In 2006, Wright made history by becoming the first non-white actor to take on the role of Felix Leiter, James Bond’s friend and CIA operative ally, in the Bond series. He would take on the role for two Bond films– Casino Royale and 2008’s Quantum of Solace. Wright would join up with Daniel Craig, who played James Bond in the two films, once again in the 2007 sci-fi thriller The Invasion, which also featured Nicole Kidman.
In addition to Quantum of Solace, Wright took on two more film roles in 2008, both of which dealt with historical matters. He would portray Secretary of State Colin Powell in W., Oliver Stone’s biographical drama on President George W. Bush. He would also portray blues musician Muddy Waters in Cadillac Records, a biopic that’s based on the story of Chess Records.
Wright returned to Broadway in 2010 in the world premiere run of A Free Man of Color, where he played the main role of Jacques Cornet. In it, Cornet is the richest African American of 1801 New Orleans, but his world changes for the worse as racism enters the city. The play was a finalist for the 2011 Pulitzer Prize for Drama and once again Wright won praise from critics for his performance.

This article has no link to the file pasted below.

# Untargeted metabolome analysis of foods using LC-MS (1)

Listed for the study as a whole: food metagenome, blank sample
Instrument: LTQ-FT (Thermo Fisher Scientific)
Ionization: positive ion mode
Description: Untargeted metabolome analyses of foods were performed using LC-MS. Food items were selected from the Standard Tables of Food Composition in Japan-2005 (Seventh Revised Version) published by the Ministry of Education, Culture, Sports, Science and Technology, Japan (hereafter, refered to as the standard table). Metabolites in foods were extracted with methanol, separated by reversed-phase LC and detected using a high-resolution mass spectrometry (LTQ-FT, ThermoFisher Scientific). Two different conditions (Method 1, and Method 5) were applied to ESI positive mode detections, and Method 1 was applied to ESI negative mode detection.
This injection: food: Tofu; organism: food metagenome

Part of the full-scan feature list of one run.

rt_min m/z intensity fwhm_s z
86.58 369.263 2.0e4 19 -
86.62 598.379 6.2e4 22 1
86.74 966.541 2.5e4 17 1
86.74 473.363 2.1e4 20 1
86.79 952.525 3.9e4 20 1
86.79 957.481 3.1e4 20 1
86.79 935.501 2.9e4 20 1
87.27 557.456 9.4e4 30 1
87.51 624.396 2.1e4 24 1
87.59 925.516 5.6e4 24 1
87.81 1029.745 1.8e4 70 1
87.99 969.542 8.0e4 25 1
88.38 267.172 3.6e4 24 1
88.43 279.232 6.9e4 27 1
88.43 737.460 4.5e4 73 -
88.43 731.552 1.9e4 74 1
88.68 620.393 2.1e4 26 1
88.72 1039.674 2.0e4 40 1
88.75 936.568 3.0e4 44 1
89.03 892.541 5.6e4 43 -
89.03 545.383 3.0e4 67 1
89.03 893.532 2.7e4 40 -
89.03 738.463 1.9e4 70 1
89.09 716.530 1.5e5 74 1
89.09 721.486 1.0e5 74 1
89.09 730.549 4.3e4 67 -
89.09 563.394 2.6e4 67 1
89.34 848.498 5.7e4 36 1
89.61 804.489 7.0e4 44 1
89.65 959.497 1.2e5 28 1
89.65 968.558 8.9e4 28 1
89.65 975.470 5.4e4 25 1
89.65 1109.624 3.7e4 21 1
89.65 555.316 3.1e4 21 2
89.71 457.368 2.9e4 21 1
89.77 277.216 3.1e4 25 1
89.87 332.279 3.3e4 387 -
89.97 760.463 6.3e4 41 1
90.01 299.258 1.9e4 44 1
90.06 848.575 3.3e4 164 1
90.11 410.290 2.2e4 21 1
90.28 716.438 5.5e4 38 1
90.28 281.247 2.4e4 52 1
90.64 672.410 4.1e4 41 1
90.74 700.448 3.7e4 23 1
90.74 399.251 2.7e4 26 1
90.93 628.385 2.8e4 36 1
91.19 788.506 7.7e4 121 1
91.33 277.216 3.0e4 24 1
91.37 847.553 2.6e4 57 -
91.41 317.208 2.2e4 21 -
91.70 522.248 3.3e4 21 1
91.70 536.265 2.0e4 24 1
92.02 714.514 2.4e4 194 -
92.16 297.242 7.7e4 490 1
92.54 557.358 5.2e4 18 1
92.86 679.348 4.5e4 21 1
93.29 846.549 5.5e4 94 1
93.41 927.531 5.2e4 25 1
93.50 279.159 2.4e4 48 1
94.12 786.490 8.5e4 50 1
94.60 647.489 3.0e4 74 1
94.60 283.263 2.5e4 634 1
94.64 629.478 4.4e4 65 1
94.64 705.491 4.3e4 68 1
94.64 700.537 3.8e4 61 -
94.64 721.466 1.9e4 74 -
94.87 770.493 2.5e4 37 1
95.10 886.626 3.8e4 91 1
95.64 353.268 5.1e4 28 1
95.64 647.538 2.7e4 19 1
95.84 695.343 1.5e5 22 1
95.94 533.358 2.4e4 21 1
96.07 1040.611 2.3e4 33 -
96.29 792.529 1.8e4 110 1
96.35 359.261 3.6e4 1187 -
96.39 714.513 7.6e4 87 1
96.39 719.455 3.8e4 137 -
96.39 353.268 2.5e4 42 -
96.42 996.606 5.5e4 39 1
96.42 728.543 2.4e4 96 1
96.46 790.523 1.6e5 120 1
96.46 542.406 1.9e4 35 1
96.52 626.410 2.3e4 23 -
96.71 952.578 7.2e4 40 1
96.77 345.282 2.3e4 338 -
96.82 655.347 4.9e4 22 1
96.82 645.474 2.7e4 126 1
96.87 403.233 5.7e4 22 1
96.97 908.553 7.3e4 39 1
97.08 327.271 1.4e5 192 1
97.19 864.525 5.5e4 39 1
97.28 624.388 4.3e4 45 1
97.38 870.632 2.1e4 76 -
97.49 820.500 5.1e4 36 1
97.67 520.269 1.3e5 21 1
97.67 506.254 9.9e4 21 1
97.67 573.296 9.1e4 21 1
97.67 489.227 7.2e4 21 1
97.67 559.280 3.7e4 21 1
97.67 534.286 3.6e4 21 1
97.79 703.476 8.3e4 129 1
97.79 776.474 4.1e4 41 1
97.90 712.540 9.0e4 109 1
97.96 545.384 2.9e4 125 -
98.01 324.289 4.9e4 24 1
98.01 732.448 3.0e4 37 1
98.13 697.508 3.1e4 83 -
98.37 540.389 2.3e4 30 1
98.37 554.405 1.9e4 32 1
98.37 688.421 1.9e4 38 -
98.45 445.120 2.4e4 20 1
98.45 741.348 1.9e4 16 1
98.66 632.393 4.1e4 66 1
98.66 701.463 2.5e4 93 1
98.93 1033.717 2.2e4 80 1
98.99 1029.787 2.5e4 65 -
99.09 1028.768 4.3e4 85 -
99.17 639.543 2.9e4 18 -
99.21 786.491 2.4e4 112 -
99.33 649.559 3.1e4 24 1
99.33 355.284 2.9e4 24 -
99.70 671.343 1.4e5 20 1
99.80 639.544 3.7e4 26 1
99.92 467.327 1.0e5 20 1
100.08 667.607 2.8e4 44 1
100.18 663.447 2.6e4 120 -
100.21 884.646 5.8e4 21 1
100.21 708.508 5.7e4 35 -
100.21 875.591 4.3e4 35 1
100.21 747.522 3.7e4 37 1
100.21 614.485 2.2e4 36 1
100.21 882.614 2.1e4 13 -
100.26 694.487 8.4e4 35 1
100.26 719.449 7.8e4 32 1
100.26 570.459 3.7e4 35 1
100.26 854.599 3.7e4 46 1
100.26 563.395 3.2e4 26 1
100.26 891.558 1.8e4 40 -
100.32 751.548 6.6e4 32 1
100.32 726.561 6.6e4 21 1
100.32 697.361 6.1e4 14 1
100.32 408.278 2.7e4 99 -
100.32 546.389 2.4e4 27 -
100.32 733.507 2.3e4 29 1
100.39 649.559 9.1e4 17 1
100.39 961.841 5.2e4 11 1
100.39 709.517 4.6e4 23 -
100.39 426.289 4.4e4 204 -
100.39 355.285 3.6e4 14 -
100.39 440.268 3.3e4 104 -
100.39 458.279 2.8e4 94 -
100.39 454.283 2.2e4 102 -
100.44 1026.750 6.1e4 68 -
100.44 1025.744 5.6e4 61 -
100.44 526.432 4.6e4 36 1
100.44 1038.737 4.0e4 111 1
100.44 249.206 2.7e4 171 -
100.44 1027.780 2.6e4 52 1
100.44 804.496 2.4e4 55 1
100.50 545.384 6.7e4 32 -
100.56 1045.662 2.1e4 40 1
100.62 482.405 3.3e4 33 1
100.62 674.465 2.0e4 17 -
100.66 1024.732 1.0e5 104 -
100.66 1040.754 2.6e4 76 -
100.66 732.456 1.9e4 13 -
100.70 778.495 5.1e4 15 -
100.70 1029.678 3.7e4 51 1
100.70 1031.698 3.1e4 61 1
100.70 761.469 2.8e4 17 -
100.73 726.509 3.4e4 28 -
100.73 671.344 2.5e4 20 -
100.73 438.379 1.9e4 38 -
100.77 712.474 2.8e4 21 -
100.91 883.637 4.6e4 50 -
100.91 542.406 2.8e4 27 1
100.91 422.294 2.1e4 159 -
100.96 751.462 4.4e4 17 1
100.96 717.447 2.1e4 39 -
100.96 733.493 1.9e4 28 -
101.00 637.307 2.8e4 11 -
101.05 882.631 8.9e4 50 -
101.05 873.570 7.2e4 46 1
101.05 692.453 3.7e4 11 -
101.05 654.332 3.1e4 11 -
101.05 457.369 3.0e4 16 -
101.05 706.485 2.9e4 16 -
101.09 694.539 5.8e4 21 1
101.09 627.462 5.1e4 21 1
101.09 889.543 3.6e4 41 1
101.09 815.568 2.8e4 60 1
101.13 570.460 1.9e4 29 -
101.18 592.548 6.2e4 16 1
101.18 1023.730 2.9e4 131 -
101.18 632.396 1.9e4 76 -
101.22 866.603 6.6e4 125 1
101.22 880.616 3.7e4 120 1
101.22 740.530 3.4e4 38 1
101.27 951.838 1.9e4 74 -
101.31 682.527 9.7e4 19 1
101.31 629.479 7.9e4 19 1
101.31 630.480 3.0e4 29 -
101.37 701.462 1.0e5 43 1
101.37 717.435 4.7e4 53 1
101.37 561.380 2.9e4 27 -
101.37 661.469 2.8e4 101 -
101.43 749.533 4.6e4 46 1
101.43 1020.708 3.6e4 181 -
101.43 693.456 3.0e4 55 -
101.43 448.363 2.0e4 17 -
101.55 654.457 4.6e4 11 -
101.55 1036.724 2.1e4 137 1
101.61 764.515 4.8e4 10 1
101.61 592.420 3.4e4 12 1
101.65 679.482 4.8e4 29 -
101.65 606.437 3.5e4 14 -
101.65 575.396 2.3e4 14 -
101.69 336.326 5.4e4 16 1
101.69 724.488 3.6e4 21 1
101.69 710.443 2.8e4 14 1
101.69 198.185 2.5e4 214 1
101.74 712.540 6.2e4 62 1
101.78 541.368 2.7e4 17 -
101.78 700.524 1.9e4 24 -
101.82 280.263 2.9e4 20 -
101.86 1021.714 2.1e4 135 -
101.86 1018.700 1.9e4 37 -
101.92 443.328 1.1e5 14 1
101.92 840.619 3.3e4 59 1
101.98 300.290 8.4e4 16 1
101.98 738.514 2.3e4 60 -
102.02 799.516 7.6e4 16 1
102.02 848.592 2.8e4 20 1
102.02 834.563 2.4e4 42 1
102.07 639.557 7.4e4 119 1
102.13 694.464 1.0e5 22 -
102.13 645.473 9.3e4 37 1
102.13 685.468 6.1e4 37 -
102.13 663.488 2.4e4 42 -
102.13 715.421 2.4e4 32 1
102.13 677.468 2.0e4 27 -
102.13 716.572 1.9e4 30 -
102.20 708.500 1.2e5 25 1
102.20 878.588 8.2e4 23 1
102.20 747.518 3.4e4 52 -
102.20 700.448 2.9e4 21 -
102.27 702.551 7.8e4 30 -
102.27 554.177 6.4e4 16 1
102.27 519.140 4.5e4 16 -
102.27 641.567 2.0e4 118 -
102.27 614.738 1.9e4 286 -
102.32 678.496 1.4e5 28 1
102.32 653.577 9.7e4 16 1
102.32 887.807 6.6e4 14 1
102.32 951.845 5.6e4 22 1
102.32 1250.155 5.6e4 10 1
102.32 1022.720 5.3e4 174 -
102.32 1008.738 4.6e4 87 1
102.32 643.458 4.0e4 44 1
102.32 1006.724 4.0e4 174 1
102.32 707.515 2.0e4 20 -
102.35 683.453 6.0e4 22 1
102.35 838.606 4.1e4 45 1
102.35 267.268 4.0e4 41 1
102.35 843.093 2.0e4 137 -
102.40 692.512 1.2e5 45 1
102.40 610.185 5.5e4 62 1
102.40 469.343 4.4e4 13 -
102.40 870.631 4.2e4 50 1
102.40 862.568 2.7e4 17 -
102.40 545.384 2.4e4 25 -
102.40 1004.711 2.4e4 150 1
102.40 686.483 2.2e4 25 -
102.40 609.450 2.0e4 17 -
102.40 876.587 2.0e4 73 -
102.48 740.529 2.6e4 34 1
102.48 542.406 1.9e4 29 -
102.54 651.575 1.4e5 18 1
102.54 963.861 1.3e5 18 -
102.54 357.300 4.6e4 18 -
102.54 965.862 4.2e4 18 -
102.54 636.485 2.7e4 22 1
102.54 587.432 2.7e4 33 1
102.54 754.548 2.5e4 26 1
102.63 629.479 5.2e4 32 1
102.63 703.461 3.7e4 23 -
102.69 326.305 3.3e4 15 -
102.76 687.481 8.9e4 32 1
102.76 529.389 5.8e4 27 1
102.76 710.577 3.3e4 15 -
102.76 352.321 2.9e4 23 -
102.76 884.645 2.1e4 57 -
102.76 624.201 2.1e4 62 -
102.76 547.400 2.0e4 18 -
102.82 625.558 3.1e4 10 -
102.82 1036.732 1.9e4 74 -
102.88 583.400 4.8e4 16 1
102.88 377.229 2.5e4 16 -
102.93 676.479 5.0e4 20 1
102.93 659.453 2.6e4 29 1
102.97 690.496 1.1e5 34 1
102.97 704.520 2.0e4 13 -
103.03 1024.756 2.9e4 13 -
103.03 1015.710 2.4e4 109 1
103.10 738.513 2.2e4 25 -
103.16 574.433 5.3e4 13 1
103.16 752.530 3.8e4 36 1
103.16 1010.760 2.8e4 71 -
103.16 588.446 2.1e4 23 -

After roles in The Ides of March and Extremely Loud and Incredibly Close, Wright made his return to television in 2013 by taking on the role of Dr. Valentin Narcisse in HBO’s prohibition-era drama Boardwalk Empire. Wright would be on the show for its final two seasons as Narcisse, a Harlem philanthropist who plans on taking over the heroin trade in Atlantic City. The show capped off its run in 2014 as one of HBO’s biggest hits of the early decade.